Handcart trek in Blackwater Forest

Libby McSheehy
The road wasn’t easy for 72 youth and adults who recreated Brigham Young’s trek of 1856.

More than 72 youth and countless adults braved the temperatures and the mud and rain to trek through the Blackwater Forest pulling handcarts on the last three days of the year.  This trek was the culmination of the study of Church history, a class which met daily at 5: 45 a.m. prior to high school. Holly Tew and Paul Lawson, the youth leaders, along with a youth council, planned the trek with all its logistical problems and accompanied them on the journey.

In 1856, Brigham Young decided to try handcarts for crossing the plains because the Perpetual Emigration Fund used for supplying the funds for the trek west was depleted due to drought and grasshoppers. Wagons and teams were very expensive and most converts worked in factories and were unfamiliar with hitching animals to wagons and driving them. Out of 10 handcart companies, eight reached the Salt Lake Valley with no trouble. The Martin and Willie companies were not so fortunate. Caught in early blizzards in October on the plains of Wyoming with temperatures hovering at 15 to 18 below zero, they suffered starvation, frostbite and exposure.  Of the 2,000 members of these two companies, more than 200 perished.

The rescue itself was a remarkable effort.  Supplies and teams and drivers were called for at their semi-annual meeting called General Conference and immediately were sent out to rescue the pioneers on the plains of Wyoming. In spite of their efforts, they were delayed by the same blizzards raging on the plains 350 miles away.  The hapless converts were down to just four ounces of flour to eat per day. When they saw the rescuers finally arrive with clothes and food, they cried with joy. But it took them many more days of travel before they reached their destination. The Willie Company took a short cut by crossing Rocky Ridge, a rough, fissured steep grade strewn with boulders. A storm was raging and it took them 18 hours in the dark to cross. Their journey began in July and did not end until December, when they were taken into homes of their fellow Saints.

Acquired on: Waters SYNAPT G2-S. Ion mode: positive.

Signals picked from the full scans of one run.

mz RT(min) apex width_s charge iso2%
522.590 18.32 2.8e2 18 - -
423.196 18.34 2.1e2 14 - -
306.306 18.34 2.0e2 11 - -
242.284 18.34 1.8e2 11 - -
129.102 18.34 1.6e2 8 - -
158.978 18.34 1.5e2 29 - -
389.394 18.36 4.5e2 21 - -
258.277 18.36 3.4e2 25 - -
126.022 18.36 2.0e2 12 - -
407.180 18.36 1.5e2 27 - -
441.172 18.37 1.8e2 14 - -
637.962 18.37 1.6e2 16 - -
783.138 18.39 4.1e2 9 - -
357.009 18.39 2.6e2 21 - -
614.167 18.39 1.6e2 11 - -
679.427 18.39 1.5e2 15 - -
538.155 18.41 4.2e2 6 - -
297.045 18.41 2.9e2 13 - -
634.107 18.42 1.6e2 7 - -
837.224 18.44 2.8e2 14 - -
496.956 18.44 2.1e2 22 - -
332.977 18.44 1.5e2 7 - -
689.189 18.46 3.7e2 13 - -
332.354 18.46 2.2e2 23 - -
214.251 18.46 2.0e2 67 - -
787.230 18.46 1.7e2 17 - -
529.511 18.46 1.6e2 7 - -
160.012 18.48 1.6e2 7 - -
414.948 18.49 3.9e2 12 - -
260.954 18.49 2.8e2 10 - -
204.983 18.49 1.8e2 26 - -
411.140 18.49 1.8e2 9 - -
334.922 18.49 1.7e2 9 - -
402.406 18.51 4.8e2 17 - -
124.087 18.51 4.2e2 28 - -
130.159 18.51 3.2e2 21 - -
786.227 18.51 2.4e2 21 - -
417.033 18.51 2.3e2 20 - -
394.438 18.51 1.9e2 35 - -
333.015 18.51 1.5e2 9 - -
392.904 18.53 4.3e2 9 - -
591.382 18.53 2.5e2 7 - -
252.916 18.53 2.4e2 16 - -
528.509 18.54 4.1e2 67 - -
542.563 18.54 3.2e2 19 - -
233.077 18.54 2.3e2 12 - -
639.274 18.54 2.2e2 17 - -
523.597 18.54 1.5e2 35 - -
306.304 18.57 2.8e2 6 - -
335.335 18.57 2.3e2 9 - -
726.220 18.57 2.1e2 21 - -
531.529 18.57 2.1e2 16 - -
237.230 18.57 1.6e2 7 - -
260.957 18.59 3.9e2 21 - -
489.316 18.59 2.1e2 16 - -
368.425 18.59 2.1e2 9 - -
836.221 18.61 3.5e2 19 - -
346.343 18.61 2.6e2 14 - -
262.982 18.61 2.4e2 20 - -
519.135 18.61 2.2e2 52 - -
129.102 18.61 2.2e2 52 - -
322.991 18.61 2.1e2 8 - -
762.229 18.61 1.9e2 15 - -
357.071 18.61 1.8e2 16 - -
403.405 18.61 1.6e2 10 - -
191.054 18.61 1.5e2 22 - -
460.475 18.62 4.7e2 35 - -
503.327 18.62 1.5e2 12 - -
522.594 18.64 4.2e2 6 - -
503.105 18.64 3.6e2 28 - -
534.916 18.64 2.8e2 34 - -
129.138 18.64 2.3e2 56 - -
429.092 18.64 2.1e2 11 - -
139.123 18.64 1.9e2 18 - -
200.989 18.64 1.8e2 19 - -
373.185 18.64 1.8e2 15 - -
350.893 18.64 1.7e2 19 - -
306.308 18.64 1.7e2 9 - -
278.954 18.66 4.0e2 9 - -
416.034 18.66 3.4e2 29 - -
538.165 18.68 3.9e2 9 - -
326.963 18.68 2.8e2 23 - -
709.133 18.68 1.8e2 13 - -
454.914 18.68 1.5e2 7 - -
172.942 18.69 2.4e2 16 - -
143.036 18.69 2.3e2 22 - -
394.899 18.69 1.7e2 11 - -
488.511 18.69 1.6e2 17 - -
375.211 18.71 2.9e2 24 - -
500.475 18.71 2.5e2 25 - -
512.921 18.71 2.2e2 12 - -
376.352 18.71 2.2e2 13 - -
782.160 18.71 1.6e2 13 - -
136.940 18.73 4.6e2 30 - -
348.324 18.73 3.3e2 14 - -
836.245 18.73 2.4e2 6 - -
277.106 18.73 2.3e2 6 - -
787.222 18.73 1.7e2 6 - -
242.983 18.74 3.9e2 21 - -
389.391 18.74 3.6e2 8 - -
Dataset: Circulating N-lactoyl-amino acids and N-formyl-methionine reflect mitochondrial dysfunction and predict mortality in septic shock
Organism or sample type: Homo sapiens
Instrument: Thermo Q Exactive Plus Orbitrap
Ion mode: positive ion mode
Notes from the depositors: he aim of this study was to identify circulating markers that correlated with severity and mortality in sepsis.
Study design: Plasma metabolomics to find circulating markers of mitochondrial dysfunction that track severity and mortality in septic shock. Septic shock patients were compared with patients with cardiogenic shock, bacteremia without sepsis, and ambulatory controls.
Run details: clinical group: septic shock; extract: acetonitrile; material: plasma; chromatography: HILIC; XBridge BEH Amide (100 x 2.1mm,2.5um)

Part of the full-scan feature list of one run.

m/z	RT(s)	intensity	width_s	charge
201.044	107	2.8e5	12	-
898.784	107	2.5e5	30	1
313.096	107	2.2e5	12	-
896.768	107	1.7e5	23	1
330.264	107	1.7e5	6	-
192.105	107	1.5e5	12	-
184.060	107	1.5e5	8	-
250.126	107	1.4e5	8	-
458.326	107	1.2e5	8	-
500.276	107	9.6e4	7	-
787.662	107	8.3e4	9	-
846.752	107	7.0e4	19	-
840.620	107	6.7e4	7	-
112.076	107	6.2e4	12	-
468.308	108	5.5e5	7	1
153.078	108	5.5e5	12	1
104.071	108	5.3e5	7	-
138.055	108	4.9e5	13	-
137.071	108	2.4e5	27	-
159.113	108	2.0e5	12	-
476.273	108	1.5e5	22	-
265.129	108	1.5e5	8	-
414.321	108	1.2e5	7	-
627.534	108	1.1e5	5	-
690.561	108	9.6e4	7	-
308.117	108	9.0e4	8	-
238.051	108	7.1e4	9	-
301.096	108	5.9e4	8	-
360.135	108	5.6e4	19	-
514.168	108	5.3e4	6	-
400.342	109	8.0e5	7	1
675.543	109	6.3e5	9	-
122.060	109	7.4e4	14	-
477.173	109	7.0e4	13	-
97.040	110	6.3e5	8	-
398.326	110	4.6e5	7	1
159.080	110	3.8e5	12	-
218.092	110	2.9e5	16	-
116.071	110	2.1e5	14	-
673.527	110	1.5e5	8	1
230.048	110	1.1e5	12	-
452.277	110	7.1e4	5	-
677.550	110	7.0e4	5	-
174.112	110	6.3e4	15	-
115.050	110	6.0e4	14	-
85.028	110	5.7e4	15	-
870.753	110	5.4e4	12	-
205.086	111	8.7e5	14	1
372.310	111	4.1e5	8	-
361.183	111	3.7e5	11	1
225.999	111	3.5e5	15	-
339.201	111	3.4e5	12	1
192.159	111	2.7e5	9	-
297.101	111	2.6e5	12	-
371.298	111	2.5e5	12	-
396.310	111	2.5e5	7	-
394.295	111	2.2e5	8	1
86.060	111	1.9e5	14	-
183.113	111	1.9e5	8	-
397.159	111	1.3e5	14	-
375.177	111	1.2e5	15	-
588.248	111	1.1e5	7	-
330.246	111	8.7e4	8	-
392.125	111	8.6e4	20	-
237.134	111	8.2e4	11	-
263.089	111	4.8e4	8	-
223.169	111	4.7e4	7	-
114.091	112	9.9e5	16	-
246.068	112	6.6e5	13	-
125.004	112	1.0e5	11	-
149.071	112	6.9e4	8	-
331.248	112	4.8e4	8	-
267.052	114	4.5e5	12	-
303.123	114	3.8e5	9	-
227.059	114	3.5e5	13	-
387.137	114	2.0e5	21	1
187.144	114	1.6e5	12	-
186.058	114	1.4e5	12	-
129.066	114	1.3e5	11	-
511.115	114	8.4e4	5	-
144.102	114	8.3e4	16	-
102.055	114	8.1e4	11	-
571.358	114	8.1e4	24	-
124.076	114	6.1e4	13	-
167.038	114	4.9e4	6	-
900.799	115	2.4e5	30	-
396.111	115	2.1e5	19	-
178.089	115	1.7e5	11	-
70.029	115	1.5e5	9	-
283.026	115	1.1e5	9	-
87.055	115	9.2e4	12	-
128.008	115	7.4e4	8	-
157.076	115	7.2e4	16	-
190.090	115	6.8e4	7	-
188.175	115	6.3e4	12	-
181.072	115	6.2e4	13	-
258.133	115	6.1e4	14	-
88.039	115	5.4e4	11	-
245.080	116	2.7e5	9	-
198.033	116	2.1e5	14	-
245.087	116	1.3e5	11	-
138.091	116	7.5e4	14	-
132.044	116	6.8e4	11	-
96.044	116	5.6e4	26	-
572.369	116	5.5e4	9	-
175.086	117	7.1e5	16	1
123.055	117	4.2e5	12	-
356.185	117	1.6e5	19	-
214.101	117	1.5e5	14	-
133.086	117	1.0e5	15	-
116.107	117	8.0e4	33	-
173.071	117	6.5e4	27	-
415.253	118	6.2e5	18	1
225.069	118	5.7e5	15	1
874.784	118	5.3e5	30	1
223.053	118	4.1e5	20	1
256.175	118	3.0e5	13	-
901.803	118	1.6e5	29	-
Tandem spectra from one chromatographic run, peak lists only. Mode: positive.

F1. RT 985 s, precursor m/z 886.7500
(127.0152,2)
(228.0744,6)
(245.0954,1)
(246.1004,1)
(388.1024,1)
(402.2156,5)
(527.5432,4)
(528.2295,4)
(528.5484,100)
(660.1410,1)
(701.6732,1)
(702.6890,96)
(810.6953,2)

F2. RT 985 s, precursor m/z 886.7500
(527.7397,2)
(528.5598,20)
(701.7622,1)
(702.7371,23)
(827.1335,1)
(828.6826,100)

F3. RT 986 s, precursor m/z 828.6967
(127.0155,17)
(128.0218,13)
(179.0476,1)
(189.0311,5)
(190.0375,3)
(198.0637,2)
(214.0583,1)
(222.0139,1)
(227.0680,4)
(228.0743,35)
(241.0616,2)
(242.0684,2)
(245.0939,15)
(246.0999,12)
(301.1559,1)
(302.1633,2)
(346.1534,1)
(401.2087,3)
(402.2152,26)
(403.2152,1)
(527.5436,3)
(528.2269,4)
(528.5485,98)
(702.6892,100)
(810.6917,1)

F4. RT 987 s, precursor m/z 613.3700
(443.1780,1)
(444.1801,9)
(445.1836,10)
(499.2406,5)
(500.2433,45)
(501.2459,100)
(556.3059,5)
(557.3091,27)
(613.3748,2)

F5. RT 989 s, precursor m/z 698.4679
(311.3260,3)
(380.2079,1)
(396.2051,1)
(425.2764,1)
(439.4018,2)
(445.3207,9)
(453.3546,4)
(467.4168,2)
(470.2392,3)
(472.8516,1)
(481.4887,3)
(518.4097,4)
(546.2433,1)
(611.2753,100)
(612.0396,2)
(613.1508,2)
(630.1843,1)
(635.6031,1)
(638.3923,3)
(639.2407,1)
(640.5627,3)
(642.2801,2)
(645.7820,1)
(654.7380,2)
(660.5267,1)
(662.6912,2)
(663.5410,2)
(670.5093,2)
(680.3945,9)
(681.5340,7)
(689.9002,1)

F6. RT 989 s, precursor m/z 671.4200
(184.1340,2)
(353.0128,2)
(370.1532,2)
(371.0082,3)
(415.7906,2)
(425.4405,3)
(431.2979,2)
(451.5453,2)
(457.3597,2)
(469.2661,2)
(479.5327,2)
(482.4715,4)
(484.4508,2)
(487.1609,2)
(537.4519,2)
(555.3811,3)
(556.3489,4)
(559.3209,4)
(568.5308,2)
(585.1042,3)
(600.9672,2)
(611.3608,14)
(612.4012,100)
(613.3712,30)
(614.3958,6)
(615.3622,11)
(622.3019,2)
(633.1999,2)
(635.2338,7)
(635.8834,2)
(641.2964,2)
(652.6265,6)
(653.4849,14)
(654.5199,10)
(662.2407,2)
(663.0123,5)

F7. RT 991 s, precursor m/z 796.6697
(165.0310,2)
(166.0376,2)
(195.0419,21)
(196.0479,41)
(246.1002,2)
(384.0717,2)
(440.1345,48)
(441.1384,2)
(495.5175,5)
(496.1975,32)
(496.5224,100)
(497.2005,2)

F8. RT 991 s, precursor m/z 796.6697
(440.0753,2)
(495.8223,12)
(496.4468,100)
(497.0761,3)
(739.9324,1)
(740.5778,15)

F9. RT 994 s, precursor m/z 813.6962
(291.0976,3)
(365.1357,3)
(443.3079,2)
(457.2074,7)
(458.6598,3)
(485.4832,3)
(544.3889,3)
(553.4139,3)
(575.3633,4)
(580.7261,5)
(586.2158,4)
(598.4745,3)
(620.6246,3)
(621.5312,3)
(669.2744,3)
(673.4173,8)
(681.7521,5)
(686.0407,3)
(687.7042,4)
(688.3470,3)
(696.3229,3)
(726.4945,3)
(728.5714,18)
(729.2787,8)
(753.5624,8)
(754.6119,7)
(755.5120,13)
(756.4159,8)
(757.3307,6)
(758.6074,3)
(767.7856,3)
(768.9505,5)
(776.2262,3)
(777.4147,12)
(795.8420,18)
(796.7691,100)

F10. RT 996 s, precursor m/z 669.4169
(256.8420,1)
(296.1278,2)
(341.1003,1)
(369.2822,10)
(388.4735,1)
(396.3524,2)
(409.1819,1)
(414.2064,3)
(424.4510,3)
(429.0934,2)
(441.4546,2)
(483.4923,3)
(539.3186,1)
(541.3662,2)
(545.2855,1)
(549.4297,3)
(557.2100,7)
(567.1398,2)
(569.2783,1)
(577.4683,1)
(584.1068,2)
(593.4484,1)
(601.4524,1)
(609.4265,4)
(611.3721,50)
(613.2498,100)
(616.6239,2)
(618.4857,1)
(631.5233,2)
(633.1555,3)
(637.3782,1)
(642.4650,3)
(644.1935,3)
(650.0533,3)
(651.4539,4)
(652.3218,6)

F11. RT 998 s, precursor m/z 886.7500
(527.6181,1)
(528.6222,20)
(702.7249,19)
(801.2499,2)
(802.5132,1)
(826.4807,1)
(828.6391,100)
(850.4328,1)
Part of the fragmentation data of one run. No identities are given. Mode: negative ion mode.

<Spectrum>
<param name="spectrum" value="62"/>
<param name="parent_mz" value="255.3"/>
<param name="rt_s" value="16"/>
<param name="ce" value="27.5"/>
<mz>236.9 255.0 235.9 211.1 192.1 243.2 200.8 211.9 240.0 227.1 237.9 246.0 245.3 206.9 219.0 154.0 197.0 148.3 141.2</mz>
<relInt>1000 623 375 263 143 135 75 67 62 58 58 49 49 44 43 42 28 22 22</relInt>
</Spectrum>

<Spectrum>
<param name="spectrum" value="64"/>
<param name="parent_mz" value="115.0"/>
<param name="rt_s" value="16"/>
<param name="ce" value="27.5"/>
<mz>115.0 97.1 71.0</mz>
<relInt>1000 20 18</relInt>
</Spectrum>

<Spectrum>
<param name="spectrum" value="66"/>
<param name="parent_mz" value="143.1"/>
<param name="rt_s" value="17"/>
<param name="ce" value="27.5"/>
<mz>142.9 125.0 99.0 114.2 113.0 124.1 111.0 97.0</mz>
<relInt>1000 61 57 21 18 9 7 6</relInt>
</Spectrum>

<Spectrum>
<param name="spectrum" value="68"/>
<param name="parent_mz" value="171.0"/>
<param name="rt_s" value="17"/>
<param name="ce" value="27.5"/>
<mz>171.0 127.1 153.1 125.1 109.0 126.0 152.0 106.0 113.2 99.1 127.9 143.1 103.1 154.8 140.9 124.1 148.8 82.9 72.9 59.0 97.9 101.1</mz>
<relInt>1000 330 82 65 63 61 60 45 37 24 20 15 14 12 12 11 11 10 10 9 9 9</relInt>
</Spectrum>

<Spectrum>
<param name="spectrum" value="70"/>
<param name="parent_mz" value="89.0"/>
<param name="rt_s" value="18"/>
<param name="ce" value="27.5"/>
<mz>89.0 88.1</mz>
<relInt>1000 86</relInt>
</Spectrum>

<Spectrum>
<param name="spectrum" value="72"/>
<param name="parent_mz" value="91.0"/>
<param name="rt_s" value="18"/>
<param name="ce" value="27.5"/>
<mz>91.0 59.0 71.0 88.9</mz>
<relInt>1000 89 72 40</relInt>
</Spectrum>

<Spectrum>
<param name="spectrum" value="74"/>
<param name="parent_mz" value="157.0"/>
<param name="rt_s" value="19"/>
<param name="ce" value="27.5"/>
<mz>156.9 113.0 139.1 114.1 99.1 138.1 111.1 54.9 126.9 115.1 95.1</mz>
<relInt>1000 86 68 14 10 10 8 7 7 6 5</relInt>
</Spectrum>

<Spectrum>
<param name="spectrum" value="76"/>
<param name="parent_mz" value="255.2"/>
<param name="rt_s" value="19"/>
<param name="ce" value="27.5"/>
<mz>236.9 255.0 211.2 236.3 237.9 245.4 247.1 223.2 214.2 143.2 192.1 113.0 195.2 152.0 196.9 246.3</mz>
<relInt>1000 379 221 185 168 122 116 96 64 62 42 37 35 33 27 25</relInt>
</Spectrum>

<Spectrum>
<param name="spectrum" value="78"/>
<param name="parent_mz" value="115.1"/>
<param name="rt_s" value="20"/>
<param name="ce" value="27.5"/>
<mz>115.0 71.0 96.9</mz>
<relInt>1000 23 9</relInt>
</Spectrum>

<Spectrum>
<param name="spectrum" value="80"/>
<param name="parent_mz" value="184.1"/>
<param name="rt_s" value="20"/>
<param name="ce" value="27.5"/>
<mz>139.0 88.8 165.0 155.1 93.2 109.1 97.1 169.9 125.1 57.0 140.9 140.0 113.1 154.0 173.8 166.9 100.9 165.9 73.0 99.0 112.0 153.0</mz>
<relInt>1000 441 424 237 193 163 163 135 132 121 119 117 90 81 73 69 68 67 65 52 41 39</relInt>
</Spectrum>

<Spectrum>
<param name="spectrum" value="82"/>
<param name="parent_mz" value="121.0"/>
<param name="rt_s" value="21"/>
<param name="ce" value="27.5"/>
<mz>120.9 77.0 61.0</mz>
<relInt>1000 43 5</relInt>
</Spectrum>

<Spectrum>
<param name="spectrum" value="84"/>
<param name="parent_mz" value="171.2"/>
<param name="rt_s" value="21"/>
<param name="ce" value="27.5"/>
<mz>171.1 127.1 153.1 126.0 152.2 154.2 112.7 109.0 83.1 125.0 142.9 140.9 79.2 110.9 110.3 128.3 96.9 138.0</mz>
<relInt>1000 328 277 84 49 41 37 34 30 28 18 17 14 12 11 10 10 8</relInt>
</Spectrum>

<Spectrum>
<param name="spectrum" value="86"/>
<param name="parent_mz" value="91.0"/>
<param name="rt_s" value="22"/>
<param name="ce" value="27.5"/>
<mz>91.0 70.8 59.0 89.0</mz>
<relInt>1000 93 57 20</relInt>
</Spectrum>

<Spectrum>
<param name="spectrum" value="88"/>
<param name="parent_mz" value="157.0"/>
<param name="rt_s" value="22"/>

It is these pioneers who are remembered during the Handcart Treks. This week the youth of the Fort Walton Beach Stake became these pioneers and honored them by giving their time, energy and devotion to each one. These local youngsters pushed and pulled their laden handcarts seven miles the first day. On the second day they pulled 18 miles, most of it done by the ladies while they were separated from the guys. During this phase there were many uphill grades to challenge them even more. This experience was to depict the period of time when the men were called away and the women had to fend for themselves. They all welcomed the campsites, fires and food on that day especially. These young people gave up modern conveniences, their precious electronics and the comforts of home to brave the elements for three days. While trekking they were remembering specific pioneers with their unique struggles whose lives they had studied. They also spent quiet time reflecting on this experience and its meaning to them, studying scriptures and writing in their journals. Other preparations these youngsters made for months prior to this journey were learning to set up tents, walking distances to get in shape, gathering supplies they would need, sewing sunbonnets and pioneer clothes, and making some handcarts. (Wheels for the handcarts came from Ohio where they were made by the Amish.)

At the end of their journey they held a testimony meeting where they shared their thoughts on their experiences and of those hardy, suffering pioneers whose trek lasted for 1,300 miles. As one member stated, “We have a whole new appreciation of these pioneers.”